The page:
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A New Jersey lawmaker wants to punish parents if their children raid their legal weed stash and edibles.
Assemblywoman Aura Dunn, a Morris County Republican, said criminal penalties in the form of a disorderly person offense should be levied against irresponsible parents who don’t secure their weed and cannabis stashes.
When the red states see the green
Montana is not the first red state to embrace recreational marijuana. Alaska, although republican-leaning, has embraced marijuana decriminalization for decades. Then in 2014 Alaska became the third state in the U.S. to legalize recreational marijuana.
Since its legalization in 2014, recreational marijuana has steadily increased in popularity over time. In 2020, the state of Alaska collected 24.2 million dollars in marijuana taxes and fees according to the state of Alaska annual report.
Take a look at the three polls released on the topic in 2021:
Rep. Matt Gaetz (R-Fla.) on Friday said arguments against legalizing marijuana are increasingly unpopular, urging members of his party to switch their positions.
Gaetz was one of five Republicans to vote for the Marijuana Opportunity Reinvestment and Expungement (MORE) Act, which the House passed on Friday.
The bill would remove marijuana from the federal list of controlled substances and would expunge certain marijuana convictions. It's the first time either chamber of Congress has taken such a step.
New Jersey: Public Question 1 would legalize the possession and use of marijuana for adults 21 and older, and task the state’s Cannabis Regulatory Commission with regulating the legal system for marijuana production and sales. The measure is open-ended on several fronts, including regulations, taxes, and home-growing, instead leaving it to the state legislature to work out the details. The legislature placed the measure on the ballot after it failed to pass its own legalization bill.
Likely voters support the referendum by a 61%-29% margin, with just 10% of New Jerseyans still undecided.
Republicans are backing the referendum by a 52%-40% margin. Among Democrats, approval is at 71%-20%, and it’s at 57%-29% among independents.
The referendum is at 64%-28% among white, non-Hispanic voters, and at 58%-29% among non-white voters, the poll says. Voters over age 55 are backing the legalization of marijuana by a 51%-40% margin; 77% of voters ages 18-34 are in favor of it.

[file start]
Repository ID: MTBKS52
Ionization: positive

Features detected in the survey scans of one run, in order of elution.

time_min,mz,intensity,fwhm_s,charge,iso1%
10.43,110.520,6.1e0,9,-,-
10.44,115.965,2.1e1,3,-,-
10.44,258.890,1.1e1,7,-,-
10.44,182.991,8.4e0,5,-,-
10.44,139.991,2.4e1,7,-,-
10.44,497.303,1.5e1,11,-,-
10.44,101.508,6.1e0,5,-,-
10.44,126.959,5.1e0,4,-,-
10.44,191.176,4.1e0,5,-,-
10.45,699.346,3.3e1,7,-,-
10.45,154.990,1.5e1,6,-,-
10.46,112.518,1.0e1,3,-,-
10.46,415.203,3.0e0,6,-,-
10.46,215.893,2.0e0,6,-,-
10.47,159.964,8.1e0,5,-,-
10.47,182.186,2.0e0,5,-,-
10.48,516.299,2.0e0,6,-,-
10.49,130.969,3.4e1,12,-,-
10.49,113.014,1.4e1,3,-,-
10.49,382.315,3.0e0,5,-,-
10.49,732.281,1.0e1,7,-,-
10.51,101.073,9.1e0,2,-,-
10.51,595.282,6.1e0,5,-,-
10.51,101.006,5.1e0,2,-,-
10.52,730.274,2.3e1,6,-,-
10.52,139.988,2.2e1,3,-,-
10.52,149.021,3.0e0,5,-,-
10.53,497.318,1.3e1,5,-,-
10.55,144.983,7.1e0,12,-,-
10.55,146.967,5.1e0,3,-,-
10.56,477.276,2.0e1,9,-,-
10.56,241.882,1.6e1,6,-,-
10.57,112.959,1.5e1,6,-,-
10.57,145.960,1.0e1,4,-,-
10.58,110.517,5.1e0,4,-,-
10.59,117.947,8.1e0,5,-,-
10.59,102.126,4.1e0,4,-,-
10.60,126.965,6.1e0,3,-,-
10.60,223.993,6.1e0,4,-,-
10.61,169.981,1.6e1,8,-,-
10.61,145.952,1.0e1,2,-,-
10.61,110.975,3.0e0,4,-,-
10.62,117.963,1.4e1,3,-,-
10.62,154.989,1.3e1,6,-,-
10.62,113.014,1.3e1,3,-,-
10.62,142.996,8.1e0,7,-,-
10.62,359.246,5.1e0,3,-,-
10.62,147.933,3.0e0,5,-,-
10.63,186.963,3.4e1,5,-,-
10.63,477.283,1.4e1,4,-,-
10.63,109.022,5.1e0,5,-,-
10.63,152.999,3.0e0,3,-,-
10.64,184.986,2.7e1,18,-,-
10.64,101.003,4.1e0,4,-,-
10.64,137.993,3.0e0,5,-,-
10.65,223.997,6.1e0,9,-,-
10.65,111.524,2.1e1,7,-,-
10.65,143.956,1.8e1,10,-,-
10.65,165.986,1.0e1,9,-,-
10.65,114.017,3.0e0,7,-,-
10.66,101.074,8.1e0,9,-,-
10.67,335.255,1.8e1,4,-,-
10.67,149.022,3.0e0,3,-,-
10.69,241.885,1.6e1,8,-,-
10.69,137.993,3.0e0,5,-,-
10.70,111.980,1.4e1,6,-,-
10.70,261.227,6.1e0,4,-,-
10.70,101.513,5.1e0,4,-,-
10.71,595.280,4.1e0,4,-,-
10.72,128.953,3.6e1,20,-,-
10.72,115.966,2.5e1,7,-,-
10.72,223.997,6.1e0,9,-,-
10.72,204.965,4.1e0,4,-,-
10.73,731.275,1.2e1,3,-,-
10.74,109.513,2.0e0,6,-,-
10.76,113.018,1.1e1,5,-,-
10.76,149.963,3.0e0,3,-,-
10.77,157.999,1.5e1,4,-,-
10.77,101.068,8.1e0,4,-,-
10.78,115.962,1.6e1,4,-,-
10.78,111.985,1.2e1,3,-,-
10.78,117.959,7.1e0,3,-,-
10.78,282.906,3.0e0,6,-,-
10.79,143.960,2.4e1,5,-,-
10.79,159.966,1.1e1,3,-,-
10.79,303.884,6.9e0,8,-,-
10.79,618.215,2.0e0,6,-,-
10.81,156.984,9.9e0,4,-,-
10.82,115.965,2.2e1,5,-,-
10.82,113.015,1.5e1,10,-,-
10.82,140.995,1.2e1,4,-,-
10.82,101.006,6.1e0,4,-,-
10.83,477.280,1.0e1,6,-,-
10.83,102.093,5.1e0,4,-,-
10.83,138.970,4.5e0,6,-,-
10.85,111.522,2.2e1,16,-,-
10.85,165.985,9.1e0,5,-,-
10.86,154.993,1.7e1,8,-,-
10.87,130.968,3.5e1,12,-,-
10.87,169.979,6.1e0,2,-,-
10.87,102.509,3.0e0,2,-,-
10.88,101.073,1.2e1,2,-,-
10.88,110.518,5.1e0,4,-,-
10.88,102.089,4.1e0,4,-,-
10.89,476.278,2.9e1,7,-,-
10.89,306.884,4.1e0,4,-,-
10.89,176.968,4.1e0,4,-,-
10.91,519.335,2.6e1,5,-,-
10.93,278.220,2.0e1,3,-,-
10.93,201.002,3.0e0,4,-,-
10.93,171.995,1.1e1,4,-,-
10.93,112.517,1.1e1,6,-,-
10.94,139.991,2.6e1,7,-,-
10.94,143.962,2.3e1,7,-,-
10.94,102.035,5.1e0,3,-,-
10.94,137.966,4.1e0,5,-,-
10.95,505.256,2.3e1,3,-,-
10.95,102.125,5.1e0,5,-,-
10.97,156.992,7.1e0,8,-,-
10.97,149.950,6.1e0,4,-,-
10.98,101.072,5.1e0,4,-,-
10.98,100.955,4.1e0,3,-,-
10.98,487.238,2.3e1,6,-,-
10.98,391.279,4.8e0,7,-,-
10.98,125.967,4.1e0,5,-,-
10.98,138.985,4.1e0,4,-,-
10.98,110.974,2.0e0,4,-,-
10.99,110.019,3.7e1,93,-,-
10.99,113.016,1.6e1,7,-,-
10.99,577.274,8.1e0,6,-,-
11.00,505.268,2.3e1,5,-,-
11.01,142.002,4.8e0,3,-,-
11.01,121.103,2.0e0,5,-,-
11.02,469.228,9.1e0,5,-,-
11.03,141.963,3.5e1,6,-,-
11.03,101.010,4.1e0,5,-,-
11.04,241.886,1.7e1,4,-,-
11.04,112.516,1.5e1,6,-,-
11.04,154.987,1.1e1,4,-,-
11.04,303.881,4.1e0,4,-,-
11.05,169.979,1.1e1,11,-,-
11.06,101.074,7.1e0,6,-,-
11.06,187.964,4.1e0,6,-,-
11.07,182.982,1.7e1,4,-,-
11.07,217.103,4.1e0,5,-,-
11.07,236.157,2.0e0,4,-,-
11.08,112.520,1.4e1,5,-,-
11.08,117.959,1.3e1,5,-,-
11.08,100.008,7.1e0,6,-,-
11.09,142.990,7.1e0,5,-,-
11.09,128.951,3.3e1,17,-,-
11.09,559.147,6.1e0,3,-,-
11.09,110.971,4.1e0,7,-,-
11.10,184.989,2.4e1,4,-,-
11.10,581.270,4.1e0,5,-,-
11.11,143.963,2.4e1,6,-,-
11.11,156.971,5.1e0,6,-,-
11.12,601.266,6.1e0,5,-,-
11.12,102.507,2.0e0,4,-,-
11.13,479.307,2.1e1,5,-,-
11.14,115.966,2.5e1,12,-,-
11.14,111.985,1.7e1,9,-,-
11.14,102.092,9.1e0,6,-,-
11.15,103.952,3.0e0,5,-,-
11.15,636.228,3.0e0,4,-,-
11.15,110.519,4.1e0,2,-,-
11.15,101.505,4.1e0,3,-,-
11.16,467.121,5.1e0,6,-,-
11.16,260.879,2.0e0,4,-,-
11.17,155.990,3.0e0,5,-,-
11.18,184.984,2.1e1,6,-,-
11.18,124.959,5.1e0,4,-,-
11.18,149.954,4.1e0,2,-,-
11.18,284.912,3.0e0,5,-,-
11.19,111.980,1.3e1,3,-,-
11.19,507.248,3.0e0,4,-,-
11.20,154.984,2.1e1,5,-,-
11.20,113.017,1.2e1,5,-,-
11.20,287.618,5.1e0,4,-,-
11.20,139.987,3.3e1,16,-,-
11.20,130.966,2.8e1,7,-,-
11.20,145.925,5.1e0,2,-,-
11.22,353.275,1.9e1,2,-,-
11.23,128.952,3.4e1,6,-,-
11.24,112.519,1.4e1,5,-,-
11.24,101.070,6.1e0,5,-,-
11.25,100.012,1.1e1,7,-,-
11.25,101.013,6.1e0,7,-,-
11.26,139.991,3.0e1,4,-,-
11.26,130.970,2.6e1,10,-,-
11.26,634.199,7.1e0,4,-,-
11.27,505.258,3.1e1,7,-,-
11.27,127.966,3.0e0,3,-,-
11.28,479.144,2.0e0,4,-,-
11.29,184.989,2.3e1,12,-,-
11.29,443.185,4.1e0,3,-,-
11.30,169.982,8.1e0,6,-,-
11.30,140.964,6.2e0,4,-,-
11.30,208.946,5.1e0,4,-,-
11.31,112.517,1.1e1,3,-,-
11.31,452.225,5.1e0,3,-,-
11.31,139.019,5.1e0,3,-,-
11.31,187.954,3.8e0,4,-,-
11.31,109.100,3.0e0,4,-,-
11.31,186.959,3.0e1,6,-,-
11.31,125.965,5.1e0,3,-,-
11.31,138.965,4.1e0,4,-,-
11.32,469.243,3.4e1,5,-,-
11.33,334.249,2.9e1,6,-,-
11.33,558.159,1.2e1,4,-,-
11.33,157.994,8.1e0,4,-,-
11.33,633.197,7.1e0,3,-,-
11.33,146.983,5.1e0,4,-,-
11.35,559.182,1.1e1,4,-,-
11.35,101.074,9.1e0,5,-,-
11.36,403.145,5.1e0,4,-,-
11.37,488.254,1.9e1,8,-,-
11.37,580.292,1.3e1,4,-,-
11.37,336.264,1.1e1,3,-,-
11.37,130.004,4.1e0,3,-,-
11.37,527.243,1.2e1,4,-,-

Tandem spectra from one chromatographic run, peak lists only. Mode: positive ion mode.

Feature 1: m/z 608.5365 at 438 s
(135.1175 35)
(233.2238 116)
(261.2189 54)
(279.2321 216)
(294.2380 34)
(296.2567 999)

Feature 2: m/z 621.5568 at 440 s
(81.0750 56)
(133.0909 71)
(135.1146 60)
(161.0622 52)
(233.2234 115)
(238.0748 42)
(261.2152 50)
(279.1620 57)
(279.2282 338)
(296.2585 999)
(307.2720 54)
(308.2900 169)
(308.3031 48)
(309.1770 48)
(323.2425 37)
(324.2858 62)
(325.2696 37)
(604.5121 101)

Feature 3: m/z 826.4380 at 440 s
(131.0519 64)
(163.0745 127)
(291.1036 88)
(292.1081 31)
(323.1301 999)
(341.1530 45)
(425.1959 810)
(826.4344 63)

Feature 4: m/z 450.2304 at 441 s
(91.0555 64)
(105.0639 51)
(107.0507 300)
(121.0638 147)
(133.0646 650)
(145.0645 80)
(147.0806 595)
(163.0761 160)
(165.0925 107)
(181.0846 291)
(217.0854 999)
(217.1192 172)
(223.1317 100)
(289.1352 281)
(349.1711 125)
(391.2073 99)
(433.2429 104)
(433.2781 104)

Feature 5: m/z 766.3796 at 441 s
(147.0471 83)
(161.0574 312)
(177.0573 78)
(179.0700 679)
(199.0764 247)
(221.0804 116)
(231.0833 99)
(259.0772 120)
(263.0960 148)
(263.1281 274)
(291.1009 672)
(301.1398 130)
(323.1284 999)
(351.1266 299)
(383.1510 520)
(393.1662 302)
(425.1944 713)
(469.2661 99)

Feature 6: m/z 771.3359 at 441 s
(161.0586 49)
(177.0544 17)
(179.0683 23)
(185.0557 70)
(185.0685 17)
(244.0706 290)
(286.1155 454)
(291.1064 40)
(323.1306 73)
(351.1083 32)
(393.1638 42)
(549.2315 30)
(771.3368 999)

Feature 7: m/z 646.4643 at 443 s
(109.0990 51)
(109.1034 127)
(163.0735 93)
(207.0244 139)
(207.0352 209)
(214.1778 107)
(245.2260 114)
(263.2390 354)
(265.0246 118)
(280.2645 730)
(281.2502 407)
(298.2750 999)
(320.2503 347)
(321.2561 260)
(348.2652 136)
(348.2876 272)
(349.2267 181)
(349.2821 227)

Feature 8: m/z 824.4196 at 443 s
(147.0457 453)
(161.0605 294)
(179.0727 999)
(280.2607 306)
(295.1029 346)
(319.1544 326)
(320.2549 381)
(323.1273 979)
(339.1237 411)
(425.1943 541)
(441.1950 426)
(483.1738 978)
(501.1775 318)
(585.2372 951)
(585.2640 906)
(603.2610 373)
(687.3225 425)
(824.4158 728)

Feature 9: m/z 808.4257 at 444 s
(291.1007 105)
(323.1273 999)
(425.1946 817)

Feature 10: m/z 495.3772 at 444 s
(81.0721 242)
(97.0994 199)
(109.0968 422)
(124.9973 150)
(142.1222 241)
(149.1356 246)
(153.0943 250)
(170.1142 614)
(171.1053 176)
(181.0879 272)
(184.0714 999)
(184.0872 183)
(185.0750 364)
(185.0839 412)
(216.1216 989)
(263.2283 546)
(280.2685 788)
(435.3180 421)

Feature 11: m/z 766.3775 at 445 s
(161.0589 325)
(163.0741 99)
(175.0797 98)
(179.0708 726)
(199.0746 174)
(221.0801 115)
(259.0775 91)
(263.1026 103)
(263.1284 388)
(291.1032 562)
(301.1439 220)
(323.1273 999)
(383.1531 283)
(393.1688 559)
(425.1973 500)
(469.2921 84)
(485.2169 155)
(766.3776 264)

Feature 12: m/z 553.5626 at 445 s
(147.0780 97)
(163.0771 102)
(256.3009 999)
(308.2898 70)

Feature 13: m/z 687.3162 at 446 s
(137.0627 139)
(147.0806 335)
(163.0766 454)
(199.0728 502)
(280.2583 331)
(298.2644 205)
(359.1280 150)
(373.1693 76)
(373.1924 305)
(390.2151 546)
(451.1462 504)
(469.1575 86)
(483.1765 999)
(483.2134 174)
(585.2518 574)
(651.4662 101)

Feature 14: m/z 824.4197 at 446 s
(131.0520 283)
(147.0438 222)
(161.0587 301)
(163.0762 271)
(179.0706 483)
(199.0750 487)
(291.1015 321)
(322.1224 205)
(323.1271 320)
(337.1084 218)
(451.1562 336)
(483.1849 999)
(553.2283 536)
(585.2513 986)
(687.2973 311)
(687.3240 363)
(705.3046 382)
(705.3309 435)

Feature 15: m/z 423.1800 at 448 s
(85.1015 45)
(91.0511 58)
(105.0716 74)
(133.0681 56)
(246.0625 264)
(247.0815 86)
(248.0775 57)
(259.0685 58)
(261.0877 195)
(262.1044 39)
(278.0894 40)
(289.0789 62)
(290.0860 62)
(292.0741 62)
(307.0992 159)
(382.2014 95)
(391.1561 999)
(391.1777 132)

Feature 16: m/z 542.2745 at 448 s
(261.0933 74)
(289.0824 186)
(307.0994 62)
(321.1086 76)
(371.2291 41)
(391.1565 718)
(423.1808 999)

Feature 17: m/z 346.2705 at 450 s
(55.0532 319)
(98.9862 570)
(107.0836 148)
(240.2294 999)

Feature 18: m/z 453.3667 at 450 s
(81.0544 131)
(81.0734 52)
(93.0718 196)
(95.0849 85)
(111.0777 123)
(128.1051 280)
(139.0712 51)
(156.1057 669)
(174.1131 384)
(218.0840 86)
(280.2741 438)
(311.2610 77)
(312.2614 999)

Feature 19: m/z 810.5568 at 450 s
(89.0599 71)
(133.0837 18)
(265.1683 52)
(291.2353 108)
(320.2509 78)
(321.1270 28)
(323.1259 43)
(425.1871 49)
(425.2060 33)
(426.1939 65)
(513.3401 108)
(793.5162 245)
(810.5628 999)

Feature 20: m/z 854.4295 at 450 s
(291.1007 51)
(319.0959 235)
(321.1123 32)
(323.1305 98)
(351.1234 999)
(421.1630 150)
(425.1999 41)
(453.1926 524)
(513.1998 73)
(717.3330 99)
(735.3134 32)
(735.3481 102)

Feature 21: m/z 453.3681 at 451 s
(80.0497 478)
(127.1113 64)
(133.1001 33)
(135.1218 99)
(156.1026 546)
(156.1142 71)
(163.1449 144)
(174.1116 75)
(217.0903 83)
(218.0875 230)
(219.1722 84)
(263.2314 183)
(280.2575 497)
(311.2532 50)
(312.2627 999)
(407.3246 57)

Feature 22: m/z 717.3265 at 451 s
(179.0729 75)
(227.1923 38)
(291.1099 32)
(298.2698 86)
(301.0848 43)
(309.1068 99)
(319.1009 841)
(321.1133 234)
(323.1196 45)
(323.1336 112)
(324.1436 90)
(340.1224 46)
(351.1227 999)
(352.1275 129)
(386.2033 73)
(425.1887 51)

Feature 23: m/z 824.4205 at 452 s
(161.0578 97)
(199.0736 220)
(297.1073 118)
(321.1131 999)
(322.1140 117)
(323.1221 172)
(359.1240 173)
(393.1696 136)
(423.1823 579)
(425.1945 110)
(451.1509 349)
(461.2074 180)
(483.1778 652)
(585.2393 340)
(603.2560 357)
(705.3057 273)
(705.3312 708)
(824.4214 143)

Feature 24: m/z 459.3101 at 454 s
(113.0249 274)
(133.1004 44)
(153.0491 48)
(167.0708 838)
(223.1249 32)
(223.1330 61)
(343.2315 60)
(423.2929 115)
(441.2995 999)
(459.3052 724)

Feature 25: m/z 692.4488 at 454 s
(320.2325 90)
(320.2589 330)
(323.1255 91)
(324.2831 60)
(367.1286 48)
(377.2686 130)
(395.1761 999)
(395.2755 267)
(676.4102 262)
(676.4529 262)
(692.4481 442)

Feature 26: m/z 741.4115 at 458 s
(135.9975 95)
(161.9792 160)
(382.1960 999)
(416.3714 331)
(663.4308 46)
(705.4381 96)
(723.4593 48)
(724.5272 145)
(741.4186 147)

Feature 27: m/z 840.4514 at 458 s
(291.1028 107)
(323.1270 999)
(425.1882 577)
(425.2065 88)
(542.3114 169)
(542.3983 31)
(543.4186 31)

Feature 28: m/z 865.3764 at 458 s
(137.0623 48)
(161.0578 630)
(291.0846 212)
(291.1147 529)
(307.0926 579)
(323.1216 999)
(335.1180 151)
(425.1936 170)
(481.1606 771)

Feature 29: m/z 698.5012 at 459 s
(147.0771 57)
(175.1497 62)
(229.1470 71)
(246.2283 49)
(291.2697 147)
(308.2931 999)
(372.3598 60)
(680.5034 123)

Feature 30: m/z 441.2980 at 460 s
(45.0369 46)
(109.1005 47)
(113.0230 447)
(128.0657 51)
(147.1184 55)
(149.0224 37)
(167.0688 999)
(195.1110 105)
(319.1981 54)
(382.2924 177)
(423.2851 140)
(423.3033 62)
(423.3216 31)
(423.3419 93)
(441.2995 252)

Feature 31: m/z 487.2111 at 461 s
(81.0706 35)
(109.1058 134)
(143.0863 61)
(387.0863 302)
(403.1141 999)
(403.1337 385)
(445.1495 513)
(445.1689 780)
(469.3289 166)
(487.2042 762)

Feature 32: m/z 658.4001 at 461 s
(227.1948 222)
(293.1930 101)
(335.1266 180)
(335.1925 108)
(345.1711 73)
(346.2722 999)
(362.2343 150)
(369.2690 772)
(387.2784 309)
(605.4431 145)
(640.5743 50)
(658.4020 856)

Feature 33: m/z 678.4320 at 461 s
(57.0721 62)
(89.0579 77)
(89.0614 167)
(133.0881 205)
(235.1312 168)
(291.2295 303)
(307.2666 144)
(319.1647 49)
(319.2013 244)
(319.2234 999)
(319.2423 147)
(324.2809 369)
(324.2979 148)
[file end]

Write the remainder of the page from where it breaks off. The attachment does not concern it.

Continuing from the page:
Seventy-two percent of Democrats, 65 percent of Independents, and 56 percent of Republicans expressed support for the ballot question in the latest poll. Overall, only 29 percent of New Jerseyans opposed the measure.
Despite the passionate and emotional pleas from those who support the legalization of recreational marijuana, the Ocean County Board of Freeholders was undeterred in its opposition.
The five-member, all-Republican board on Wednesday unanimously approved a resolution against a proposed amendment to the New Jersey state constitution on the ballot in the fall election that would allow adults — who are at least 21 — to be able to purchase and consume pot in a similar regulated way as alcohol.
New Jersey’s Republican county chairs are united in their opposition to a ballot measure on marijuana legalization.
The Republican County Chairmen’s Association on Thursday unanimously voted to adopt a resolution opposing the referendum and urging their supporters to vote it down.
“We also are strongly opposed to using our State’s constitution to legalize pot. Pro-pot legislators couldn’t get a bill passed, so, instead, they’re trashing our constitution,” Hudson County Republican Chairman Jose Arango said.
There’s a gaping budget hole caused by an economy in tatters.
There’s growing voter support and some assurance that the issue is no longer political poison. And there are tax windfalls, potentially huge revenues to be gleaned, if a bill can win bipartisan support in Harrisburg.
For those reasons, some Republican lawmakers in Pennsylvania are coming around — if slowly — to the idea of legalizing marijuana for adult recreational use.
The reasons are not hard to discern.